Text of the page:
With Squatter, Stuart Hoar has written a heightened, theatrical depiction of the New Zealand revolutionary land acts of the 1890s. I use the word ‘revolutionary’ deliberately, not as lazy hyperbole.
In New Zealand in 1890, vast tracts of land were owned by a rich minority, called squatters. The land acts forced them firstly to pay taxes on the land they owned, and then bought up the huge estates and broke them into small settlement farms. In his introduction, Hoar describes it as the rise to power of a new middle class.
You don’t need to know the history before you read Squatter: the play gives you all the information you need without ever condescending or preaching. It’s an untamed, larrikin sort of a play and was Hoar’s first play (published in 1988).
I loved the absurd beginning, which could easily have signalled a Beckett or Ionesco drama: two travellers appear on stage, one carrying the other on his shoulders along with many cases. This immediately sets up the conflict between servant and master and class constraints, without needing to say a word. (In a lovely reversal, when the same two characters leave at the end of the play, they have swapped positions and, probably, classes.)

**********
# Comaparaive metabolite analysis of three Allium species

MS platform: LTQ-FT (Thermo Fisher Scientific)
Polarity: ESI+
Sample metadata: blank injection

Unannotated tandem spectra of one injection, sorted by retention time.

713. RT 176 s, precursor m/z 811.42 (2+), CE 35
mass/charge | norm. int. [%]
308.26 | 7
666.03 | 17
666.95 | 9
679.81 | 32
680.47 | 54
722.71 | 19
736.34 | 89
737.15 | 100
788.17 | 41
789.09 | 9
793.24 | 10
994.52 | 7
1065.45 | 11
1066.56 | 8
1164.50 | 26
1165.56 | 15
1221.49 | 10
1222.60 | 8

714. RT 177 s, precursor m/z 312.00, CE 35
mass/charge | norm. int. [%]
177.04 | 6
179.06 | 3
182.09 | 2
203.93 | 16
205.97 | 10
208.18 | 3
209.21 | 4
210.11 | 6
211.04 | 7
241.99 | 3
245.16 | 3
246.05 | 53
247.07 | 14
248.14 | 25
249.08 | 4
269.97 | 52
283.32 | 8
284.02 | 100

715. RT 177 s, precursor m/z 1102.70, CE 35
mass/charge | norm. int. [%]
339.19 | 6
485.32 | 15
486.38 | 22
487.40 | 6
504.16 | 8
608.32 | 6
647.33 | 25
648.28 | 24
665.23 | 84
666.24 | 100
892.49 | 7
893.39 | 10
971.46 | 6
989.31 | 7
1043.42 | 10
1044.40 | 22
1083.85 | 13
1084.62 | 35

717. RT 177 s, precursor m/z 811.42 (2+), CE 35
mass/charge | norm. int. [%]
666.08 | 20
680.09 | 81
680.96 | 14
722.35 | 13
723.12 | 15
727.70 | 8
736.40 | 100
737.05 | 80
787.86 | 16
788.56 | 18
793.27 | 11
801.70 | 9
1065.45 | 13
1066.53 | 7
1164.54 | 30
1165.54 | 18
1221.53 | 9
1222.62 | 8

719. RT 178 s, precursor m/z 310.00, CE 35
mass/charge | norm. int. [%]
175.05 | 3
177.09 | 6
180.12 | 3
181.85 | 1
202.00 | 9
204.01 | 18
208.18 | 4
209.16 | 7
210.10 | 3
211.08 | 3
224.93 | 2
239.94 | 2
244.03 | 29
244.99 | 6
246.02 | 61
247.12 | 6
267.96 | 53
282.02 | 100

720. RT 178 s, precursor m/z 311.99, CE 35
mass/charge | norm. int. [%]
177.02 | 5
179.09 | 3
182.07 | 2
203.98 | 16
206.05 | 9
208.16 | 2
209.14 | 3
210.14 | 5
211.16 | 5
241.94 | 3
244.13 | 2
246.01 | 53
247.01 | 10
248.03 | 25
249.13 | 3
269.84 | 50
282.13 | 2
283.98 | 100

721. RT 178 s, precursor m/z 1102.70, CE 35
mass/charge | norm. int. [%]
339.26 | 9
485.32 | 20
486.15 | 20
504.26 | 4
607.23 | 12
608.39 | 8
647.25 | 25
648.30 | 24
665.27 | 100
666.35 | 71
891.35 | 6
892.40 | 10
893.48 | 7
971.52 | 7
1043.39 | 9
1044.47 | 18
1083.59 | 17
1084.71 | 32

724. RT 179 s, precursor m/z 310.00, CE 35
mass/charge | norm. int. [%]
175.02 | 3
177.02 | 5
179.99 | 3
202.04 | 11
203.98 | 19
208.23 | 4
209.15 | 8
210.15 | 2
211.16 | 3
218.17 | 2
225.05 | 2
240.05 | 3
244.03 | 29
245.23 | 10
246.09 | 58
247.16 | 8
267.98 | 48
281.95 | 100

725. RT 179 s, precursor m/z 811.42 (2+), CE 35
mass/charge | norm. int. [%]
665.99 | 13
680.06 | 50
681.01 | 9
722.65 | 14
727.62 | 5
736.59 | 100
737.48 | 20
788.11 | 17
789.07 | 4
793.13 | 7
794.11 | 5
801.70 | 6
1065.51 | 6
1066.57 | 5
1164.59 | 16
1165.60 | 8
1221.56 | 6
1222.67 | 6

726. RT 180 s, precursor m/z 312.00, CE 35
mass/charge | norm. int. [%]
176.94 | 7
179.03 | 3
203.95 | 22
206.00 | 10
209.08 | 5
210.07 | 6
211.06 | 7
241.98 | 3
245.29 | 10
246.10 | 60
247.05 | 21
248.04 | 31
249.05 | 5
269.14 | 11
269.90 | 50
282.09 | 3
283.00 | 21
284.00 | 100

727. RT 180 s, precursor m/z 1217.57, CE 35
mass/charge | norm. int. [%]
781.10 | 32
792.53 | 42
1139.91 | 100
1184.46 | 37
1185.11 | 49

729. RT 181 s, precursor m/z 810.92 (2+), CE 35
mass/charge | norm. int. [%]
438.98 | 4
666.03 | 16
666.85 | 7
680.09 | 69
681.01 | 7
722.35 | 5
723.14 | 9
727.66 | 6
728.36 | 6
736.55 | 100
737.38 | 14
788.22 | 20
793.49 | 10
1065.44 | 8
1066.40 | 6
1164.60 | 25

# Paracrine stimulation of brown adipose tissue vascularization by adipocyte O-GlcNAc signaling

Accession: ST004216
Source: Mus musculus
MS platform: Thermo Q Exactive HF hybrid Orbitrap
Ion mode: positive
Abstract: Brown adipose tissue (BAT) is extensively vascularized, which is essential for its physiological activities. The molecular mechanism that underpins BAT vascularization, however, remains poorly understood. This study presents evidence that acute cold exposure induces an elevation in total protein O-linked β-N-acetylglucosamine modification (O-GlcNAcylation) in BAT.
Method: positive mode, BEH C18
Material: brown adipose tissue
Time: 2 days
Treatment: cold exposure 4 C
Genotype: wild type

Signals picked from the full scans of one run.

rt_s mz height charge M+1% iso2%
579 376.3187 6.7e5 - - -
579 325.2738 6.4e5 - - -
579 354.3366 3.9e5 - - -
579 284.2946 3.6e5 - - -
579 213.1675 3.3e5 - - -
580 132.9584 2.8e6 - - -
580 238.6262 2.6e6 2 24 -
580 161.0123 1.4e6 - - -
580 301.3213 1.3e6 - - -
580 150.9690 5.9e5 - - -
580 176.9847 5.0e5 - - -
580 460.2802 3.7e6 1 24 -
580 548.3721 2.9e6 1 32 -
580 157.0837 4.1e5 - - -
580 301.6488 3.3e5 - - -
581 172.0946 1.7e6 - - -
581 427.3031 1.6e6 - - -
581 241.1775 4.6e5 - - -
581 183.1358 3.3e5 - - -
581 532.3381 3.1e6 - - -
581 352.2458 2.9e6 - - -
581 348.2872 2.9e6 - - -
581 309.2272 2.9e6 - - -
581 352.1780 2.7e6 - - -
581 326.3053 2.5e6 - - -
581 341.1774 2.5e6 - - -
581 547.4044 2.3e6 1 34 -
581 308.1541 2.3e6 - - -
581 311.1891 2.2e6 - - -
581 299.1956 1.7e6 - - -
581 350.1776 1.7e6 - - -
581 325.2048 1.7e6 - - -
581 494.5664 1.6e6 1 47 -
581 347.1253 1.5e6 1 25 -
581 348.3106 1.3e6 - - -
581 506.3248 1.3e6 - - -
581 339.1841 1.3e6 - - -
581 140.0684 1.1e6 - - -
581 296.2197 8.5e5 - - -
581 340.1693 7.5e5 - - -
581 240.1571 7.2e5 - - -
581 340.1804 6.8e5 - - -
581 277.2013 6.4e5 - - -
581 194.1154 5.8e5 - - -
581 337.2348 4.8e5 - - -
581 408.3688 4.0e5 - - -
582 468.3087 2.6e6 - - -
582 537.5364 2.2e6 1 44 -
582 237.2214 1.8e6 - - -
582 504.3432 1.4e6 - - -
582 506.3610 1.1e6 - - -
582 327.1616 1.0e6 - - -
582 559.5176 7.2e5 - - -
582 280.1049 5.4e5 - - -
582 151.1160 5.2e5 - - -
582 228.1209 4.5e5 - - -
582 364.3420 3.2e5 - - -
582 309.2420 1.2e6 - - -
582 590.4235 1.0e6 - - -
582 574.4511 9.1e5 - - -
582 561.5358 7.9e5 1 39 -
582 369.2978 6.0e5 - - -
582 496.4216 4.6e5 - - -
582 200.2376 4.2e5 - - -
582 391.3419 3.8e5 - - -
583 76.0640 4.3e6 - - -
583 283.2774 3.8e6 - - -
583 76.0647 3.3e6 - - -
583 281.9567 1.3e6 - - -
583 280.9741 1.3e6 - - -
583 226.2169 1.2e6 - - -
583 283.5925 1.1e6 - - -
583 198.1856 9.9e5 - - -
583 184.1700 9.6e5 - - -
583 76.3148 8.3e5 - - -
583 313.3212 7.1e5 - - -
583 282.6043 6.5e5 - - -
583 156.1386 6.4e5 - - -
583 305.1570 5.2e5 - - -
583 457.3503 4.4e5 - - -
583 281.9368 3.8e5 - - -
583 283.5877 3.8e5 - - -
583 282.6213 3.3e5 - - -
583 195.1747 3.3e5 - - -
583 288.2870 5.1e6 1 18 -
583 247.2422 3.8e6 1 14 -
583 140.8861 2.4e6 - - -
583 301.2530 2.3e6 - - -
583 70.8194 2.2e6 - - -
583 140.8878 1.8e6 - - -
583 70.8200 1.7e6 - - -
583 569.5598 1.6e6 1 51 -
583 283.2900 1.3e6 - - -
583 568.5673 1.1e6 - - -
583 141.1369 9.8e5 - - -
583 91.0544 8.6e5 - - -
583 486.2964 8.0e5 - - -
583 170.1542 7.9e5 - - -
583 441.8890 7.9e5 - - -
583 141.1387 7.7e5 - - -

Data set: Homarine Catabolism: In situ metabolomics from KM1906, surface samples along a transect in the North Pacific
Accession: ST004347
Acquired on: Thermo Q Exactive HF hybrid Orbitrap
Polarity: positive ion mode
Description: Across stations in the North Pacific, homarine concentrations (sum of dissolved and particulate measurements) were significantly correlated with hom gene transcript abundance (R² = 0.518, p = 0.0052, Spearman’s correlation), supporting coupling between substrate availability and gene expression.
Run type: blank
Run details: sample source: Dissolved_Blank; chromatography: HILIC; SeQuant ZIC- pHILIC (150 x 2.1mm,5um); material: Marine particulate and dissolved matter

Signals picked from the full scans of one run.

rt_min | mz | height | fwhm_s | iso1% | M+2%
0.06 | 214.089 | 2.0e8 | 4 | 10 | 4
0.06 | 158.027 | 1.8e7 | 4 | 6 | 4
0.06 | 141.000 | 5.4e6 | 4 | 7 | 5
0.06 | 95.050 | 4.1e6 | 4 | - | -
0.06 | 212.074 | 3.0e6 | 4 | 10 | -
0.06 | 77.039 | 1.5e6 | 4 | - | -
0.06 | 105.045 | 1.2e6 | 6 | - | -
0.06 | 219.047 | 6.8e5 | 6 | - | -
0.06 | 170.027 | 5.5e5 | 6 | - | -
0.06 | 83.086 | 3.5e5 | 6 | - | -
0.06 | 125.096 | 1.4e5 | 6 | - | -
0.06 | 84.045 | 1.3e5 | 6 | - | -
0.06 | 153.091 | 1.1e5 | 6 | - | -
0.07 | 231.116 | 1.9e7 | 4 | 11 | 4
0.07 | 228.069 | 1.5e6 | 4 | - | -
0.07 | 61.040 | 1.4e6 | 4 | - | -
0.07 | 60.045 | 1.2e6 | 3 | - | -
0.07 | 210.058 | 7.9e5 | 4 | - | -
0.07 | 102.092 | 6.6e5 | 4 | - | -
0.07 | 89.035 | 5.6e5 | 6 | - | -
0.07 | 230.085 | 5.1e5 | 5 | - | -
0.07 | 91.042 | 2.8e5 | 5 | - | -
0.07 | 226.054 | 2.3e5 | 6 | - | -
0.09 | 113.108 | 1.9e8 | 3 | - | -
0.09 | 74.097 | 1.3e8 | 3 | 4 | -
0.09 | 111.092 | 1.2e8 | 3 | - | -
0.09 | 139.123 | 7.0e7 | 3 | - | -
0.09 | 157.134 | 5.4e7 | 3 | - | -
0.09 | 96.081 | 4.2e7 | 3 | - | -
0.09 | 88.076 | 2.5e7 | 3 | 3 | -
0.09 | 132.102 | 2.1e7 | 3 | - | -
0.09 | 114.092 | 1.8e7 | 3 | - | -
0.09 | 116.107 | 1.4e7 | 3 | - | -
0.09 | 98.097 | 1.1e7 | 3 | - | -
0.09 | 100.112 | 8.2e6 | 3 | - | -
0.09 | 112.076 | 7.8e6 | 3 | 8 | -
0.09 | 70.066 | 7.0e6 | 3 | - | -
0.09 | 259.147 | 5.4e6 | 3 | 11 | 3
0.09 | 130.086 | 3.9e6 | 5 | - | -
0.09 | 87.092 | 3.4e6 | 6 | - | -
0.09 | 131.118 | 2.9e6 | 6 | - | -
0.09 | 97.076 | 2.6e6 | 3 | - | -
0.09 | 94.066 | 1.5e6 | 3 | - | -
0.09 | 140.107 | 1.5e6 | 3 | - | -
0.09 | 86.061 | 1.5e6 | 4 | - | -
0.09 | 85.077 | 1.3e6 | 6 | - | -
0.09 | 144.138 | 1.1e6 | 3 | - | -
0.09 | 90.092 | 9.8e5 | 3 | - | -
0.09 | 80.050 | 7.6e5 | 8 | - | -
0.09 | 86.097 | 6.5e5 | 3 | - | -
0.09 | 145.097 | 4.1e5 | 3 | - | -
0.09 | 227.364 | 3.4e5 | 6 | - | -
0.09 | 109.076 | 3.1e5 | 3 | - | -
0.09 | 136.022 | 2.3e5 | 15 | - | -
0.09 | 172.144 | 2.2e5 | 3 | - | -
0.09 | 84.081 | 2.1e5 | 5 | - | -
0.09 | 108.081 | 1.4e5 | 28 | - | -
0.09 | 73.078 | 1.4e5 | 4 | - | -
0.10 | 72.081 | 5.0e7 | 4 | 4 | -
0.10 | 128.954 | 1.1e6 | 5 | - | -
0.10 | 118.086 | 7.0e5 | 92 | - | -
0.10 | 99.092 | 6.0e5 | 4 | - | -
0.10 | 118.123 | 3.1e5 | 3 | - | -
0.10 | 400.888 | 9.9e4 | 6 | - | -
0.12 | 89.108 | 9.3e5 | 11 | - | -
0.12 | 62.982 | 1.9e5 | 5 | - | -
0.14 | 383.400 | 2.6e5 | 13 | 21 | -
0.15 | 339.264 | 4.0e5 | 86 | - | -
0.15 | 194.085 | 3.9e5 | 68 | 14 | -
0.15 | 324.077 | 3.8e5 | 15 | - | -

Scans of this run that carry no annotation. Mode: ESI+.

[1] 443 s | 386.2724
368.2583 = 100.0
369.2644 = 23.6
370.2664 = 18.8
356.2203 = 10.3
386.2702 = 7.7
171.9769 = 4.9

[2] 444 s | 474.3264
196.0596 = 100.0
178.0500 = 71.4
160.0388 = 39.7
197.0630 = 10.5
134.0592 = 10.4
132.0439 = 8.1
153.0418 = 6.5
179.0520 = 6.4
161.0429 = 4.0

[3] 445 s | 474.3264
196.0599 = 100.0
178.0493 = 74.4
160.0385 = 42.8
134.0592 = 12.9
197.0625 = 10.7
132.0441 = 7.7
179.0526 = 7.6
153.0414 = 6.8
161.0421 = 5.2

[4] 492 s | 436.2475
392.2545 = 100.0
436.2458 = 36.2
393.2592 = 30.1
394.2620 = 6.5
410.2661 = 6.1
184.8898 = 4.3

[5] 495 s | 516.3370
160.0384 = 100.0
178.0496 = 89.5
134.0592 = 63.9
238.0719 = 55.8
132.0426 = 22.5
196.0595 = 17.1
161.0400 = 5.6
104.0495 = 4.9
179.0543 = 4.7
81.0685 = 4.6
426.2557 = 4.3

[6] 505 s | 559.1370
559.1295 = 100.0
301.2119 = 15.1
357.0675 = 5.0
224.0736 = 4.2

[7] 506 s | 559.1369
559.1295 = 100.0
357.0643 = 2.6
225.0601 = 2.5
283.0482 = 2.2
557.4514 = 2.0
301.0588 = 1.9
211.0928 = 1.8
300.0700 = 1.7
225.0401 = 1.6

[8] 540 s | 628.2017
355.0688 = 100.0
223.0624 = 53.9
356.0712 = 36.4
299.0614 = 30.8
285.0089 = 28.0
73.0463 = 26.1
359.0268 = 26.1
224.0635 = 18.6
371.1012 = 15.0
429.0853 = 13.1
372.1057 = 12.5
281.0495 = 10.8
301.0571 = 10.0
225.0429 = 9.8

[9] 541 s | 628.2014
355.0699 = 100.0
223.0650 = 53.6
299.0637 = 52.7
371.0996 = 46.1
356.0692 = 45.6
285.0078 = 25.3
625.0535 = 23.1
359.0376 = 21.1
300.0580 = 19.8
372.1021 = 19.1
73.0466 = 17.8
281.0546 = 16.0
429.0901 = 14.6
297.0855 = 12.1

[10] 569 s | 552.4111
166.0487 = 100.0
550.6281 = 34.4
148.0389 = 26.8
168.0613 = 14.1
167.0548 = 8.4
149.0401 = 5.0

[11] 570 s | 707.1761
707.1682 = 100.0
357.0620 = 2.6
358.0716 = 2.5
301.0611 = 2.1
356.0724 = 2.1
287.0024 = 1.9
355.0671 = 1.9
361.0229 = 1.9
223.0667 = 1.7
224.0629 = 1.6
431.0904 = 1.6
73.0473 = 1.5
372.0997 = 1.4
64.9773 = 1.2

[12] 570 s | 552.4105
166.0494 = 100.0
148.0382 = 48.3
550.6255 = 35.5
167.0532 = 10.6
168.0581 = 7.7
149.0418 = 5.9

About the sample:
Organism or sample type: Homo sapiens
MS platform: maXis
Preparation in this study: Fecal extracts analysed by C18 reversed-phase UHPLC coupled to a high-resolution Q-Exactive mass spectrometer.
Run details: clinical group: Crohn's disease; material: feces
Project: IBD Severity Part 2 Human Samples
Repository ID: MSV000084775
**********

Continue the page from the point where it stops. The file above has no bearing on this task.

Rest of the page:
Squatter is a historical play and a political one, but it is full of humour and energy. Characters flag their intents with each other before launching into monologues or asides to the audience, like the following:
ELISABETH: Listen to me. I’m going to make a stirring speech.
WADE: I’m not certain it will help.
ELISABETH: (To the audience) My name – for the purposes of this exercise – is Elisabeth McGravity. I’m a nobody. I’m a cook. A small speck of lumpen-proletariat. Uncared for and uncaring. […]
There is murder and intrigue as the land owners scheme to keep their property and the workers plot to get it off them. There are radicals in both groups and also conciliatory souls who’d be happy to find a compromise but are caught in relationships that require big gestures and empty words.
Publisher: Victoria University Press (1988)
Cast: 8M, 3F